Any surgical wound, during the healing phase may separate or heal unusually slowly for a number of reasons or due to complications. This can occur as a result of inflammation, infection, wound tension, excess external pressure and decreased circulation. Some people may experience slow healing due to unrelated medical problems. Smokers have a greater risk of skin loss and wound healing complications.

    Wound separation may also occur after suture removal.

    Wound separation will require frequent wound dressings and healing will be delayed. If delayed healing occurs, recovery time will be prolonged, (weeks to months), and the final outcome of surgery may be affected. More scarring can be expected.

    Further surgery may be required to remove any non-healed tissue and to obtain wound closure. Skin grafting may also be required to achieve wound closure.

    Poor scars will result following wound healing problems and additional surgery may be desired 6 to 12 months after the initial surgery to improve scarring.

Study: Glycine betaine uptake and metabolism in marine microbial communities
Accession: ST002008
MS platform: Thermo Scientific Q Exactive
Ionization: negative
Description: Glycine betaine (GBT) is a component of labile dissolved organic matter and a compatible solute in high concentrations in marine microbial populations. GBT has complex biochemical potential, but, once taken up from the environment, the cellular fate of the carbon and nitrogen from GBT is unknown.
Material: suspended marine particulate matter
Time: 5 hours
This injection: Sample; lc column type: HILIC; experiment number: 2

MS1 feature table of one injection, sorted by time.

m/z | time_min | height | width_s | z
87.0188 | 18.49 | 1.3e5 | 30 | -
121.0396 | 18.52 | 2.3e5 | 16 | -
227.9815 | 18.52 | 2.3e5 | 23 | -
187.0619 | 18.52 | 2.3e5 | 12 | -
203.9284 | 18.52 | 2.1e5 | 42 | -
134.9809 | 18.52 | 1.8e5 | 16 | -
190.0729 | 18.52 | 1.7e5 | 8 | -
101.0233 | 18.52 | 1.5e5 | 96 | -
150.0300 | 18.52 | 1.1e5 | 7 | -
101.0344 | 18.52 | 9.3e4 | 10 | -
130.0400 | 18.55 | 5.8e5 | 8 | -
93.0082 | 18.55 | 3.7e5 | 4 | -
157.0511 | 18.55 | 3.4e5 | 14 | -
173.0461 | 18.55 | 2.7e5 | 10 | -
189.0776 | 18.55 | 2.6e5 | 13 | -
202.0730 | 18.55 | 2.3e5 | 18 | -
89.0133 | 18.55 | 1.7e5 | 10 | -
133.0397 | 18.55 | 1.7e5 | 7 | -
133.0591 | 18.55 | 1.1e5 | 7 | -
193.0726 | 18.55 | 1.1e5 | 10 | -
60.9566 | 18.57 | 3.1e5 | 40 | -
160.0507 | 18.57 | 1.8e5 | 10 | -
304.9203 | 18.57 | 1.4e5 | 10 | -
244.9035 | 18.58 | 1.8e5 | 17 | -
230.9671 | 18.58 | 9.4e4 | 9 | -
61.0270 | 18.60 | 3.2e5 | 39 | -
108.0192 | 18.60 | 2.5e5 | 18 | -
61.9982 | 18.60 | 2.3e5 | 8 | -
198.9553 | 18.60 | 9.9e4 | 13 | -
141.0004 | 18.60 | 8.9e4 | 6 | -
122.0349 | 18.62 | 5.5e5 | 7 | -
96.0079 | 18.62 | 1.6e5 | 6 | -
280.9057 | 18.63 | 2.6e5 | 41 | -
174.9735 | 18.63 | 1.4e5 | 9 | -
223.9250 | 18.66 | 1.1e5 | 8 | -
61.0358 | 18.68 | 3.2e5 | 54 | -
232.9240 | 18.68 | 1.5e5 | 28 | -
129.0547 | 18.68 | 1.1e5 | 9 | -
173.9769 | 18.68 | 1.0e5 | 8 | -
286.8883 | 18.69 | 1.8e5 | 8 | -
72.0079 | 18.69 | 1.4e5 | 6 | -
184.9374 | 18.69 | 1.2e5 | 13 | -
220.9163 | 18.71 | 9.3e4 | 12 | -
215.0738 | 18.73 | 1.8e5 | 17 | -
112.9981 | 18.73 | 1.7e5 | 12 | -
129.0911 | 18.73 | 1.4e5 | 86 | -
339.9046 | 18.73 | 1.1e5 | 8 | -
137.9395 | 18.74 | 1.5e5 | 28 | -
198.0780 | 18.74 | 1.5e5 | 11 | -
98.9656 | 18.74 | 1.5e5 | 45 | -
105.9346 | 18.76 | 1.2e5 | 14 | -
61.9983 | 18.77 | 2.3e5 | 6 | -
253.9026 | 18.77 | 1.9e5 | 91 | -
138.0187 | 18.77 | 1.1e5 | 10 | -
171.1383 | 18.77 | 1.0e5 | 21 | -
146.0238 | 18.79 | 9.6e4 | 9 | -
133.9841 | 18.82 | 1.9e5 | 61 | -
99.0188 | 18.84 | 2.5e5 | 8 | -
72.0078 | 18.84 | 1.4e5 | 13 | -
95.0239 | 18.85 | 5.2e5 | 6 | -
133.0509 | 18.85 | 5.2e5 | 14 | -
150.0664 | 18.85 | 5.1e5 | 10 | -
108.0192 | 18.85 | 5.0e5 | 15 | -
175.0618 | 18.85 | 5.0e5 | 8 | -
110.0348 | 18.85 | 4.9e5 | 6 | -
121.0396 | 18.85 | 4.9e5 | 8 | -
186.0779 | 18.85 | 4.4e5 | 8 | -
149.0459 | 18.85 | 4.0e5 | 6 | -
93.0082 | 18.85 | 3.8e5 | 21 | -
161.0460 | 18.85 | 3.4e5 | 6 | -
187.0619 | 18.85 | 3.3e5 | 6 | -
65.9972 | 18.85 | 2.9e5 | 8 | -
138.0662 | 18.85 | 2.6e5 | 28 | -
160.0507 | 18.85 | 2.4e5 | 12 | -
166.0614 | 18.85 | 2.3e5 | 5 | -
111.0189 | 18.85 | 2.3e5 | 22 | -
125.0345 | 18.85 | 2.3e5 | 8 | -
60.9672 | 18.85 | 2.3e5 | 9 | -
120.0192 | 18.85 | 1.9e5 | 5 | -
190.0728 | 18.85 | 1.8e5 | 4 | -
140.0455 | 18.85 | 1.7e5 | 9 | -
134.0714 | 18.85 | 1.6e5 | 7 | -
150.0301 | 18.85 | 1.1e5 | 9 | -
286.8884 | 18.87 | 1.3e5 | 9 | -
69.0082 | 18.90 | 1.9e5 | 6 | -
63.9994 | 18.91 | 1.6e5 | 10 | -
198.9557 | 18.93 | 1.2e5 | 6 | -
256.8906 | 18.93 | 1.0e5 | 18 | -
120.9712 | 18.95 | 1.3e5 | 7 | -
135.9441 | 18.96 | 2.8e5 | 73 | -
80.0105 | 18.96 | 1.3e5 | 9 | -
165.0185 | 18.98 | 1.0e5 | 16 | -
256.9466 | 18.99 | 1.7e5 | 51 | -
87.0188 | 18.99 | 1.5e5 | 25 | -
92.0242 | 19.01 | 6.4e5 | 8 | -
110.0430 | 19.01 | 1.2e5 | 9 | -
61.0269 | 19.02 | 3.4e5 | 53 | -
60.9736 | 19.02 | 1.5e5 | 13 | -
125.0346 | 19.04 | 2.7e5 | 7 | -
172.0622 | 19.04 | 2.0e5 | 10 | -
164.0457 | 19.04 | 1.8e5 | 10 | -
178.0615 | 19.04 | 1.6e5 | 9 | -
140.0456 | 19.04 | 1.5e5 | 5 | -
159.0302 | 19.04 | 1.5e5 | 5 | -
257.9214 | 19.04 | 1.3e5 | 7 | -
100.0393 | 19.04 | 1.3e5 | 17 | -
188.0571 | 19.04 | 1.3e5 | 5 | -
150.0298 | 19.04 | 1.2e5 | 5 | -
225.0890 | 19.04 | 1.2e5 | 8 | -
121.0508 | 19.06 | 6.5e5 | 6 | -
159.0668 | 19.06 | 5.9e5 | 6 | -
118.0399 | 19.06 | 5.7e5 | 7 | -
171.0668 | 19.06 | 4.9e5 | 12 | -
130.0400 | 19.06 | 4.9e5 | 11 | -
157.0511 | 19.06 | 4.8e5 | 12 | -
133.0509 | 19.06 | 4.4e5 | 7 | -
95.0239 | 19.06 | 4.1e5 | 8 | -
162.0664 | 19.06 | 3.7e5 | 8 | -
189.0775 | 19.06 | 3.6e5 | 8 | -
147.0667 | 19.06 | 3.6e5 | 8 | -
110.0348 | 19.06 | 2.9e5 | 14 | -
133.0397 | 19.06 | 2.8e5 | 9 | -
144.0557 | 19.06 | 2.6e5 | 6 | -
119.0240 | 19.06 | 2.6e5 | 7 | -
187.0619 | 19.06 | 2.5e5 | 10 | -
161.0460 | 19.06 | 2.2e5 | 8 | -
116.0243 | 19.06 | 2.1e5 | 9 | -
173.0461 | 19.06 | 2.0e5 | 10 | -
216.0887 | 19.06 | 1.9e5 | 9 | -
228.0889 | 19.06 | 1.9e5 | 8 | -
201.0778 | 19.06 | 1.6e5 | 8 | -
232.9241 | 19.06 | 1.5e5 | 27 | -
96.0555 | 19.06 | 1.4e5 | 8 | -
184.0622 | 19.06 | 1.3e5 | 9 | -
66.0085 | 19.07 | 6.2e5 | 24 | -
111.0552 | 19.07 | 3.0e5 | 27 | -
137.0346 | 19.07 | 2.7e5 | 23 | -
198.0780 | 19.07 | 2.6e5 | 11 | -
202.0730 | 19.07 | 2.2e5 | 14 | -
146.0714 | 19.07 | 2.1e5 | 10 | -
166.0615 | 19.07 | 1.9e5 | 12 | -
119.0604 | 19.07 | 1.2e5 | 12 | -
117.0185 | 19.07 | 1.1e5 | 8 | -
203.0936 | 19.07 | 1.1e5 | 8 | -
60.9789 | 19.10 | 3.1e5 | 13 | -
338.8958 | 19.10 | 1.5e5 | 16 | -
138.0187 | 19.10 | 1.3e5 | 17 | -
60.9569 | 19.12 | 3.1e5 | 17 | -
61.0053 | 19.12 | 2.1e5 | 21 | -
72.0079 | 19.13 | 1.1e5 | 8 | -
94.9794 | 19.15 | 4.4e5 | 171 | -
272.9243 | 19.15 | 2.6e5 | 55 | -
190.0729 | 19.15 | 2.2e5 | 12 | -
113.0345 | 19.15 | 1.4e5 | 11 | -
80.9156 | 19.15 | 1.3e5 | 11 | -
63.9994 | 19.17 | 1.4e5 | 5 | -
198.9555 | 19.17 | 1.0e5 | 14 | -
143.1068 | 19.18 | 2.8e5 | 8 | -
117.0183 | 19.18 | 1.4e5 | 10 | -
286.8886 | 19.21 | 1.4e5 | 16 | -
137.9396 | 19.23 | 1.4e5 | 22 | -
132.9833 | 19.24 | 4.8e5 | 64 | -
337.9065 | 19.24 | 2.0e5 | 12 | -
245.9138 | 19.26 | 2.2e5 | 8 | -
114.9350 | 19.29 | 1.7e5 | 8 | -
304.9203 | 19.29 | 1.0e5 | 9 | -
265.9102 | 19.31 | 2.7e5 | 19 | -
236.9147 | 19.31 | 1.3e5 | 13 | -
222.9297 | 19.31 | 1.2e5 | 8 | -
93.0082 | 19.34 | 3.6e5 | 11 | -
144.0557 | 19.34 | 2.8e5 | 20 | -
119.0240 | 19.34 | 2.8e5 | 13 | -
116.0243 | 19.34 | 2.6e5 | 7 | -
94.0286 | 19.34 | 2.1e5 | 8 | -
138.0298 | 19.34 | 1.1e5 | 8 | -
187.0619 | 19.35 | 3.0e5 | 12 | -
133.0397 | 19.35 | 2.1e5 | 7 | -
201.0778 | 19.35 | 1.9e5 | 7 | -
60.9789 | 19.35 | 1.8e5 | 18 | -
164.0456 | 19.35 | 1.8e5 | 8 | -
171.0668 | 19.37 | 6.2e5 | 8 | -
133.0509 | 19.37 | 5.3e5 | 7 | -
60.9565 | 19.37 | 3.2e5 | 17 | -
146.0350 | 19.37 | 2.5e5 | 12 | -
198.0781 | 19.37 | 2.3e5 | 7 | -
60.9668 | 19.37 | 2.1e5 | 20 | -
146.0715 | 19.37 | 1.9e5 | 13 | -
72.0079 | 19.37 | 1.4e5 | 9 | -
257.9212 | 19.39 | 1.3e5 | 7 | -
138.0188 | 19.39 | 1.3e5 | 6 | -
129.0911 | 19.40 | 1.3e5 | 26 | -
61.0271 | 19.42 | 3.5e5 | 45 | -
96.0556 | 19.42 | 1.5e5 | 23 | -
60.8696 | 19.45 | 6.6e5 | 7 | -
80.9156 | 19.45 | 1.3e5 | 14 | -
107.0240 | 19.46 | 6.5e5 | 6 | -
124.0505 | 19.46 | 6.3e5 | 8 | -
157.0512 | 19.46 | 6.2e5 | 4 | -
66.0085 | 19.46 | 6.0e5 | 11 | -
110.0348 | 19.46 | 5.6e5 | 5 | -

Increased risk for smokers

    Smokers have a greater chance of infection, skin slough (loss), underlying fat loss (necrosis), and poor wound healing, because of decreased skin circulation. Bleeding and haematoma formation are more common in smokers than non-smokers.

    Smoking also predisposes to life threatening complications like deep vein thrombosis (DVT), pulmonary embolism, pneumonia or massive infection.

    It is strongly recommended that you cease smoking 4 weeks prior to and 4 weeks after your surgery.